Other aspects of affective development

Family definitely plays a compelling role in Bender’s defiant behavior, underachievement, and anger issues. Bender indicates that his father verbally abuses him and even physically abuses him showing the group a burn on his arm from a cigar because he spilled paint on the floor of the garage. Bender’s mother seems to be unable to support him against the violence as she is victim herself. He sees family as a liability and is angry that others have the “perfect family”. He uses family as a weapon for insult against the other students.

Information from and interaction
with parents/family members

Bender is defensive and arrogant toward the other students in detention. His aggressive behavior begins immediately as he begin the assault of stereotypical insults against the others. His aggression is most focused on the characters deemed “The Princess” and “Sport”; this antagonistic behavior is rooted in his own feelings of insecurity and his anger over socioeconomic and family stressors.

Reactions to Peers

Bender displays severe negative reactions to the school environment. He has extreme disrespect for authority which can be seen in his comments and actions toward Mr. Vernon, the principal. He also shows disrespect for school property when he damages the library books and furniture. The school environment appears to be a place to act out his anger about his home environment. Bender refuses to accept authority and receives two more months of Saturday detention when gets into a confrontational faceoff with Vernon.

Reactions to the school environment

Looking at The Breakfast Club from a Gifted Perspective

The other characters seem to have mixed feelings about Bender. They fluctuate between being intimated by him to being impressed by him. The “Princess” is disgusted by his continuous comments regarding her virginity, her wealth, and her social status. At times, the characters seem to feel sorry for him, especially when he reenacts scenes with his father and the physical abuse. Interestingly, the “athlete” does not seem to believe many of his claims, and even challenges Bender several times throughout the movie. Their differences escalate to physical violence where the athlete quickly overcomes Bender. The “basket-case” is impressed by his ability to disregard what others think about him. The “Brain” works to achieve his acceptance and approval; Bender is a way to explore life in ways he has only dreamed of but was too confined by norms to allow.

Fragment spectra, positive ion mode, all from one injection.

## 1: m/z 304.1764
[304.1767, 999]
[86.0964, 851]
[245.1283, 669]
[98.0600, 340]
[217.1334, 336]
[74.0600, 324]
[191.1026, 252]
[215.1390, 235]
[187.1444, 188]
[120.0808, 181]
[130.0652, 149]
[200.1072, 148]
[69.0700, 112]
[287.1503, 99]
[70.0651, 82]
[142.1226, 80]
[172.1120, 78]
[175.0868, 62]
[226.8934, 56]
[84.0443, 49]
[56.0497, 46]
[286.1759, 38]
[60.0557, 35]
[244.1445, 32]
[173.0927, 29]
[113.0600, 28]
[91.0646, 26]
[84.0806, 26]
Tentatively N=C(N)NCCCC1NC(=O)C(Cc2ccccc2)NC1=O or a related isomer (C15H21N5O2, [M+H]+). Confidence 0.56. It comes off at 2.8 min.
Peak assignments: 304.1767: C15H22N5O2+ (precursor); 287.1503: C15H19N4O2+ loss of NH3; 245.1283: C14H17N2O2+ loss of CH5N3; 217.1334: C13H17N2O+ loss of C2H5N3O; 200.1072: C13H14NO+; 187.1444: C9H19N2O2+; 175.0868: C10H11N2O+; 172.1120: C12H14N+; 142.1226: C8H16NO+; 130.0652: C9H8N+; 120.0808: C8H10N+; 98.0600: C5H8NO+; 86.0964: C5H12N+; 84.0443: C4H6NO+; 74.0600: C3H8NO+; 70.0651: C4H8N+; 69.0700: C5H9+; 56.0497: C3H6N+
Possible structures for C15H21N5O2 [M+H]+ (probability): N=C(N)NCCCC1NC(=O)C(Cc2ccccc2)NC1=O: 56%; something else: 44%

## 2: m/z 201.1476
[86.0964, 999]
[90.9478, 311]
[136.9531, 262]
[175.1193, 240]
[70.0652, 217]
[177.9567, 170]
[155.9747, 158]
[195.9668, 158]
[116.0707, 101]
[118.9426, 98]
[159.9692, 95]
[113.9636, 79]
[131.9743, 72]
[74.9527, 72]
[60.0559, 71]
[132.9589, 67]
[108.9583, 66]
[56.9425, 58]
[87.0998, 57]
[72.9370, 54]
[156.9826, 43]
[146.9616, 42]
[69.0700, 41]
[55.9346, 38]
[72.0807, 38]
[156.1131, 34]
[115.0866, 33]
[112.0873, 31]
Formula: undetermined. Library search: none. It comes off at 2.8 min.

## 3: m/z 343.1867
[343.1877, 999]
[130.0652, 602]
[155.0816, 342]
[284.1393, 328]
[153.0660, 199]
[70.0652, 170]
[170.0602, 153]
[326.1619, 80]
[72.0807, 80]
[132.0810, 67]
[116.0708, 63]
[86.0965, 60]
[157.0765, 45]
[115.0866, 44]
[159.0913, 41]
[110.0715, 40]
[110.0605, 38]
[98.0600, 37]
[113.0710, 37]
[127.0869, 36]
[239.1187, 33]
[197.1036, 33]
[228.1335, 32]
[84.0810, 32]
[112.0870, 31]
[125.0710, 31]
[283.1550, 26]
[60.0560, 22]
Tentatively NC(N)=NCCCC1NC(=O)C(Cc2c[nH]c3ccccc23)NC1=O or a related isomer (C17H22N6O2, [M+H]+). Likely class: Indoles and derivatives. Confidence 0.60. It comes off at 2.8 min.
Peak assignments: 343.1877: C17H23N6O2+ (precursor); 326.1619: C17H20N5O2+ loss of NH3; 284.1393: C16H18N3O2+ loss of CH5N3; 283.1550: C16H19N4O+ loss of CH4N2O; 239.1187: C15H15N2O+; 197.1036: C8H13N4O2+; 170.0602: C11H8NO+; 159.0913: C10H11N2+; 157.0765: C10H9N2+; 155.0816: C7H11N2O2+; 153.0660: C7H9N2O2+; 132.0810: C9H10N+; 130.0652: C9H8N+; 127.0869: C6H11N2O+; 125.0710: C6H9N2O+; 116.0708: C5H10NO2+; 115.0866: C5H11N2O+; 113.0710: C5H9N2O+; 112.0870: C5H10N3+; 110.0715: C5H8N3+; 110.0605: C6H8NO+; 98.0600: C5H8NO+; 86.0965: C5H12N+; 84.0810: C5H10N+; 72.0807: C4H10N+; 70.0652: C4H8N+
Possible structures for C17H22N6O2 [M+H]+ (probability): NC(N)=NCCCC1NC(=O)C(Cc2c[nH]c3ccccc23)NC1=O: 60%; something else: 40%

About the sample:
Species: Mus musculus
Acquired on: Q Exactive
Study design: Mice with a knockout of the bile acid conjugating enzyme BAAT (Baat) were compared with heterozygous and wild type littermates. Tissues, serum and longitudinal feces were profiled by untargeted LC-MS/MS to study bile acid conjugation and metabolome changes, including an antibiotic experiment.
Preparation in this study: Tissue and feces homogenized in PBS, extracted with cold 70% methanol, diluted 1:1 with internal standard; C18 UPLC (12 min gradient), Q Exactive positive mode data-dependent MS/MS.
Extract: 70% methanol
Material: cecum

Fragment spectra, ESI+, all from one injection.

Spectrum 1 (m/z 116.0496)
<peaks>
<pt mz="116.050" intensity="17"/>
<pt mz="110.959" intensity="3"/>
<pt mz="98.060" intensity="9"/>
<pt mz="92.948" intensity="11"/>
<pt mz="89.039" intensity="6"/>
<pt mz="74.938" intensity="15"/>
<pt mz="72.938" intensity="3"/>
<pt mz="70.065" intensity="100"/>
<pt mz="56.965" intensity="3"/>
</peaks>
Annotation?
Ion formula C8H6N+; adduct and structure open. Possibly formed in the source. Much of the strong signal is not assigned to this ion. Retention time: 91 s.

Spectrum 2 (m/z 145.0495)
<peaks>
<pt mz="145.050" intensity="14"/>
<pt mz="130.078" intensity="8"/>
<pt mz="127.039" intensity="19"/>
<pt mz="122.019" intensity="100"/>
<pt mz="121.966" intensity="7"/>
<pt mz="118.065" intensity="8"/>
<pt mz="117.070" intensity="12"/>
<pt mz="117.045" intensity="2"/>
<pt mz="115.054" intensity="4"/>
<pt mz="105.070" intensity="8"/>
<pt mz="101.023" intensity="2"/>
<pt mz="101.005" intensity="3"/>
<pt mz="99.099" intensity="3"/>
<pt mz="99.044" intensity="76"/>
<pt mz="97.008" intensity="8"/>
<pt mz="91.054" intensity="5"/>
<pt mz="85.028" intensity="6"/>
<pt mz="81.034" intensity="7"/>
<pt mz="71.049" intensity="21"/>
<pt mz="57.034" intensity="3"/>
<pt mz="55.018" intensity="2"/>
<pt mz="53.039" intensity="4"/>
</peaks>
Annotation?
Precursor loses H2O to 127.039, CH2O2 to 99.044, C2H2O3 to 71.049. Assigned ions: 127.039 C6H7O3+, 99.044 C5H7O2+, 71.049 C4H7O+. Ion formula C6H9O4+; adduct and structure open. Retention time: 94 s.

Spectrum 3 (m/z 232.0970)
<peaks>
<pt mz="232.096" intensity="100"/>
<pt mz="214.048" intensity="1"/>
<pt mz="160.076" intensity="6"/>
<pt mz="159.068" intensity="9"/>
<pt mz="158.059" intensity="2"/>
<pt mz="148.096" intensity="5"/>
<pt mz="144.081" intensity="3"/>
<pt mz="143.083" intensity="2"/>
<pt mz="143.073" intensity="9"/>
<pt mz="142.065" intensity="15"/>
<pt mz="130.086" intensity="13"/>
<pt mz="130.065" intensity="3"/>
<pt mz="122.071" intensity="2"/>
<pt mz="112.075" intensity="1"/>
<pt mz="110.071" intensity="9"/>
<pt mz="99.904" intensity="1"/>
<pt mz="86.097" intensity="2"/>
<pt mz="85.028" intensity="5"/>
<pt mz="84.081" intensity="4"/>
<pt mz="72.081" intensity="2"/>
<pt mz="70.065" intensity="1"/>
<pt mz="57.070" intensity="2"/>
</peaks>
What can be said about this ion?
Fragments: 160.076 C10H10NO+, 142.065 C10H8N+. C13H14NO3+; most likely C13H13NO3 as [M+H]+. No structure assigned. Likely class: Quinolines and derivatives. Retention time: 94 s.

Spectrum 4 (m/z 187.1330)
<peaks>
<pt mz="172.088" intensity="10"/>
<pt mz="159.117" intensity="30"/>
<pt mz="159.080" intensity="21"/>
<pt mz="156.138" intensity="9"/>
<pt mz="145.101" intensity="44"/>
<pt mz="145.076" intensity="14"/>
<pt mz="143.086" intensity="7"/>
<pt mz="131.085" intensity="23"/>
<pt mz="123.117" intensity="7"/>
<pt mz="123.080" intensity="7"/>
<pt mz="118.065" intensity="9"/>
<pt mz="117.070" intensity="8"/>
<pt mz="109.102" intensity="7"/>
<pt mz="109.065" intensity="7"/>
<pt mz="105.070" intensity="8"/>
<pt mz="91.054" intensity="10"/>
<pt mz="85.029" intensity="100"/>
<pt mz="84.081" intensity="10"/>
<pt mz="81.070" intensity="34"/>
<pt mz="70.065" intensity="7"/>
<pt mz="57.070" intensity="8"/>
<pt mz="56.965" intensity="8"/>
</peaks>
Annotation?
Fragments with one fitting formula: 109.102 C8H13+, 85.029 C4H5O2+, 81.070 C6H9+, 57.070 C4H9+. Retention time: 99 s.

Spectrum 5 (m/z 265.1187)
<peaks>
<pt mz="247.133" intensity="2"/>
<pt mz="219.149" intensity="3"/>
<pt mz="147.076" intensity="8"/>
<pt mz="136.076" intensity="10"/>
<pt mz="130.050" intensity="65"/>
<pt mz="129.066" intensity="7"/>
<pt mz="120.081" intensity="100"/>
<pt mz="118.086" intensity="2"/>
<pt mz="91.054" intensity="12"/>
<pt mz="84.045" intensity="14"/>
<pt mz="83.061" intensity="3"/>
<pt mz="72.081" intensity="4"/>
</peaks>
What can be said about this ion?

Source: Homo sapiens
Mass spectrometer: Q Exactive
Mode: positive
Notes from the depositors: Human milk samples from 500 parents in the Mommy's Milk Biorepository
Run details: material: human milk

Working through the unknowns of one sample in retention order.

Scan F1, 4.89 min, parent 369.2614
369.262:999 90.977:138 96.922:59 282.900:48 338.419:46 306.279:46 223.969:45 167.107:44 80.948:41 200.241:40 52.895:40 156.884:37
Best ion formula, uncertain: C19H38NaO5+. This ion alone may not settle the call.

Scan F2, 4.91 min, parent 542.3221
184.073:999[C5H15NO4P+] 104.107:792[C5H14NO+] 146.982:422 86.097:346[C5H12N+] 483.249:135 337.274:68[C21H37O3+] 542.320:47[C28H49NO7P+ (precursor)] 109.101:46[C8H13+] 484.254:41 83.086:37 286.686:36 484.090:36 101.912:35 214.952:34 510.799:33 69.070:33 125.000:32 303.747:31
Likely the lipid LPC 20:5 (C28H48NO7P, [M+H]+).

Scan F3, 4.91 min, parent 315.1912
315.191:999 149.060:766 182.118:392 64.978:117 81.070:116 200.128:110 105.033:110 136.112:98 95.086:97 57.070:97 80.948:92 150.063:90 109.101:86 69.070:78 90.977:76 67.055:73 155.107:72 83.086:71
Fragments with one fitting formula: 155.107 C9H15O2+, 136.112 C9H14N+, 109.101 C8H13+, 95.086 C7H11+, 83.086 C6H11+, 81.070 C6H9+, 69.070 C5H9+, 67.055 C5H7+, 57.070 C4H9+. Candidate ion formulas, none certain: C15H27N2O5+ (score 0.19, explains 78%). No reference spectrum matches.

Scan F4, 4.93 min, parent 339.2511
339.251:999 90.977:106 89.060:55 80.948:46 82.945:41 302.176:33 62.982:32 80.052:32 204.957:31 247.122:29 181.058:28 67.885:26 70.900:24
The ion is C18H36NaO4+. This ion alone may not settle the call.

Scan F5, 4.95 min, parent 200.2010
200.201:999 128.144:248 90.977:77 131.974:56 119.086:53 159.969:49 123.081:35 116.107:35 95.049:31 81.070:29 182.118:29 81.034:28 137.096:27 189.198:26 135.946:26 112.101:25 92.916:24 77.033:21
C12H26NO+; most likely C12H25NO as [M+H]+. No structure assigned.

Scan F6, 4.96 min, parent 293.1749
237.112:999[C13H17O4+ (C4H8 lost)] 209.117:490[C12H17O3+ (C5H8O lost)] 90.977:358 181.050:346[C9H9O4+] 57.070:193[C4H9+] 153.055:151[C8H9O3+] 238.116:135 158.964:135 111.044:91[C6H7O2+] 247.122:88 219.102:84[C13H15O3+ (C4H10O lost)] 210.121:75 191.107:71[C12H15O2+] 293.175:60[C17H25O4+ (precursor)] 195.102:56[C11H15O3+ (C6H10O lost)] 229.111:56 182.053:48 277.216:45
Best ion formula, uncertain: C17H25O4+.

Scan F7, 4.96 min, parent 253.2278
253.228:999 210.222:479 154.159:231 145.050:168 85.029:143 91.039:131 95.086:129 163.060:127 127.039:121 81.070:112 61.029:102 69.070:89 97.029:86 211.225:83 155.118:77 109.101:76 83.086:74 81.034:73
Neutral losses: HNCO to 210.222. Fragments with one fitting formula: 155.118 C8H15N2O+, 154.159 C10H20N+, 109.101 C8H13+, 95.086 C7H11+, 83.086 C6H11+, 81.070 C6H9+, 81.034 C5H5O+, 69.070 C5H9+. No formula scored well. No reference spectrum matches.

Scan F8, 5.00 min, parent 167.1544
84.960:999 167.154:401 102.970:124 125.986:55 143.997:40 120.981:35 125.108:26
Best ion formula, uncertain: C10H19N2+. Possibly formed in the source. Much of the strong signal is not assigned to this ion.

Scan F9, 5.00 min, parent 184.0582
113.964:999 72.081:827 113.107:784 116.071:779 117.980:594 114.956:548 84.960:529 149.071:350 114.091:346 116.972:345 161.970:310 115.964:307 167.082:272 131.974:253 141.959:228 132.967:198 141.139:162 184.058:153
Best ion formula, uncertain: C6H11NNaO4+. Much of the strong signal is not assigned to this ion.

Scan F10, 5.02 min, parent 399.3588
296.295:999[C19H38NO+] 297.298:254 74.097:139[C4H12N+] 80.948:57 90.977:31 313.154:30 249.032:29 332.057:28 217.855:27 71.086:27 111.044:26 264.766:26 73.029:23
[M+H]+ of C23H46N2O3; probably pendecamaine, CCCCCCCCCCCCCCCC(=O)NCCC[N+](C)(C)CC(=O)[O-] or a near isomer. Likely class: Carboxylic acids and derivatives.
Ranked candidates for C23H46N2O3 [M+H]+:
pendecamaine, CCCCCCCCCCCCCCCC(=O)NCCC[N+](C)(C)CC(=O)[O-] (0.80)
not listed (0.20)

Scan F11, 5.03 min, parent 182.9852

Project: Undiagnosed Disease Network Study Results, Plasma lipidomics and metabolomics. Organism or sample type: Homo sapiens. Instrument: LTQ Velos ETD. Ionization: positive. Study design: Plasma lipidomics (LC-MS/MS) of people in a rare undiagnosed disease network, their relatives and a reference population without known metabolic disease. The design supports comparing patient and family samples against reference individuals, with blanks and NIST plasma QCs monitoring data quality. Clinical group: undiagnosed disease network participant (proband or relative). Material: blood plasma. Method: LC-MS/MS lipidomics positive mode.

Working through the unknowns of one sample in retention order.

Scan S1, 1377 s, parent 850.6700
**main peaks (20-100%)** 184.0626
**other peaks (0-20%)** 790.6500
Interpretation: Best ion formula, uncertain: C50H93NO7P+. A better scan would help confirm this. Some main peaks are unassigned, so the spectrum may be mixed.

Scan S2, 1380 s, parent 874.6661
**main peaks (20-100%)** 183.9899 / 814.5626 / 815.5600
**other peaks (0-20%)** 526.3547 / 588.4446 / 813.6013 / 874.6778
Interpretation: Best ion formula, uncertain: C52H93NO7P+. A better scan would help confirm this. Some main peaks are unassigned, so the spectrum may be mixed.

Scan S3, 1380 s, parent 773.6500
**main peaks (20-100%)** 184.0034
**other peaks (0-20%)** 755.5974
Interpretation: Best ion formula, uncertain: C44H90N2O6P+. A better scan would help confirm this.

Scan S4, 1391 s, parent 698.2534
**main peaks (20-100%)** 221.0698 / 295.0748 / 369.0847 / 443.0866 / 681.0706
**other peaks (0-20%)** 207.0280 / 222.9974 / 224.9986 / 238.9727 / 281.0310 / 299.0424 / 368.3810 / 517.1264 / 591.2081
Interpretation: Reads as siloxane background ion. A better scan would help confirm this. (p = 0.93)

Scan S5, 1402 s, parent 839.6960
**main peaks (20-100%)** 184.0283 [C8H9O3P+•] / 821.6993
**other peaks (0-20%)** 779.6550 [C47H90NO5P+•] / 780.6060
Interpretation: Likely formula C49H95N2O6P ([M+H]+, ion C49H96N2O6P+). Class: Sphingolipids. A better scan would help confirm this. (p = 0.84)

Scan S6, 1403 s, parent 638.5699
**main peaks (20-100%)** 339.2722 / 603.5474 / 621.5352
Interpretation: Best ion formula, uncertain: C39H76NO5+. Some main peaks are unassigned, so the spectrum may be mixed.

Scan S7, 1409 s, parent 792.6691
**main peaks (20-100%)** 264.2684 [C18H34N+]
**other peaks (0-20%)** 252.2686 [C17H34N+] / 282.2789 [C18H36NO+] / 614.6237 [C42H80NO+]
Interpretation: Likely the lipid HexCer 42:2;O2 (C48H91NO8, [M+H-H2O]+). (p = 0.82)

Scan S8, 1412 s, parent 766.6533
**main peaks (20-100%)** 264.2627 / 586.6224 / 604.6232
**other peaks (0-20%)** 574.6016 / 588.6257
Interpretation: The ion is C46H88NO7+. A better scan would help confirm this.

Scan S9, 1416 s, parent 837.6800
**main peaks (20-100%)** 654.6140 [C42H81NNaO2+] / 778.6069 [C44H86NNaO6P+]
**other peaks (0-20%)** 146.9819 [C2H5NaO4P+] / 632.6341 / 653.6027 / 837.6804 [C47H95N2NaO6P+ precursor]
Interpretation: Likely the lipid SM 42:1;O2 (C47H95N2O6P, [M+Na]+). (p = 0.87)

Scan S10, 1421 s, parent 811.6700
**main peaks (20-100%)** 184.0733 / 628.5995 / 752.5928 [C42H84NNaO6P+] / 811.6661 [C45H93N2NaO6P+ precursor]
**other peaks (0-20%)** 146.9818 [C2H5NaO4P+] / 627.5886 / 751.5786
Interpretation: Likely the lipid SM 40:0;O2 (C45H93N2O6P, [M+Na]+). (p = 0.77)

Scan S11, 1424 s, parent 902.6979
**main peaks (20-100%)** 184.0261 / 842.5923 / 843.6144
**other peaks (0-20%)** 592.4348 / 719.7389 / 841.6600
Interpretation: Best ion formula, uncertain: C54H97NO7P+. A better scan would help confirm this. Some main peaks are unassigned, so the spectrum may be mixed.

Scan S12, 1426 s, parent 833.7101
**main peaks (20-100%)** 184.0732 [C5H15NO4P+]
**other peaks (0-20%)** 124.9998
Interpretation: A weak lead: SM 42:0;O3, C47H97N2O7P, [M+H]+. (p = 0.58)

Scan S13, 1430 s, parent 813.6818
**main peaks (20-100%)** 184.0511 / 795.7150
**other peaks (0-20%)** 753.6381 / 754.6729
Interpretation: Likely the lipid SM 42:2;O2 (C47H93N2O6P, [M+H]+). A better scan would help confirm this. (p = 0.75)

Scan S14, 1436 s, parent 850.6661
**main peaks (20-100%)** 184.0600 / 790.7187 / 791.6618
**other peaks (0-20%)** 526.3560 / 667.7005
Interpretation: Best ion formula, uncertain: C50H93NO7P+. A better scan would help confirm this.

Other’s reaction to John Bender

“The Criminal”
Bender, as he is referred to in the movie, has received detention for pulling the fire alarm.
Bender shows several indicators for being unidentified gifted.
Underachiever
Strong vocabulary and increased problem solving skills
Confidence and leadership skills

John Bender

John Bender

“The Criminal”

John Bender, as he is referred to in the movie, has
received detention for pulling the fire alarm.

Bender shows several indicators for being
unidentified gifted.
Underachiever
Strong vocabulary and increased problem solving skills
Confidence and leadership skills

Looking at The Breakfast Club from a Gifted Perspective

Bender displays severe negative reactions to the school environment. He has extreme disrespect for authority which can be seen in his comments and actions toward Mr. Vernon, the principal. He also shows disrespect for school property when he damages the library books and furniture. The school environment appears to be a place to act out his anger about his home environment. Bender refuses to accept authority and receives two more months of Saturday detention when gets into a confrontational faceoff with Vernon.

Reactions to the school environment

Bender is defensive and arrogant toward the other students in detention. His aggressive behavior begins immediately as he begin the assault of stereotypical insults against the others. His aggression is most focused on the characters deemed “The Princess” and “Sport”; this antagonistic behavior is rooted in his own feelings of insecurity and his anger over socioeconomic and family stressors.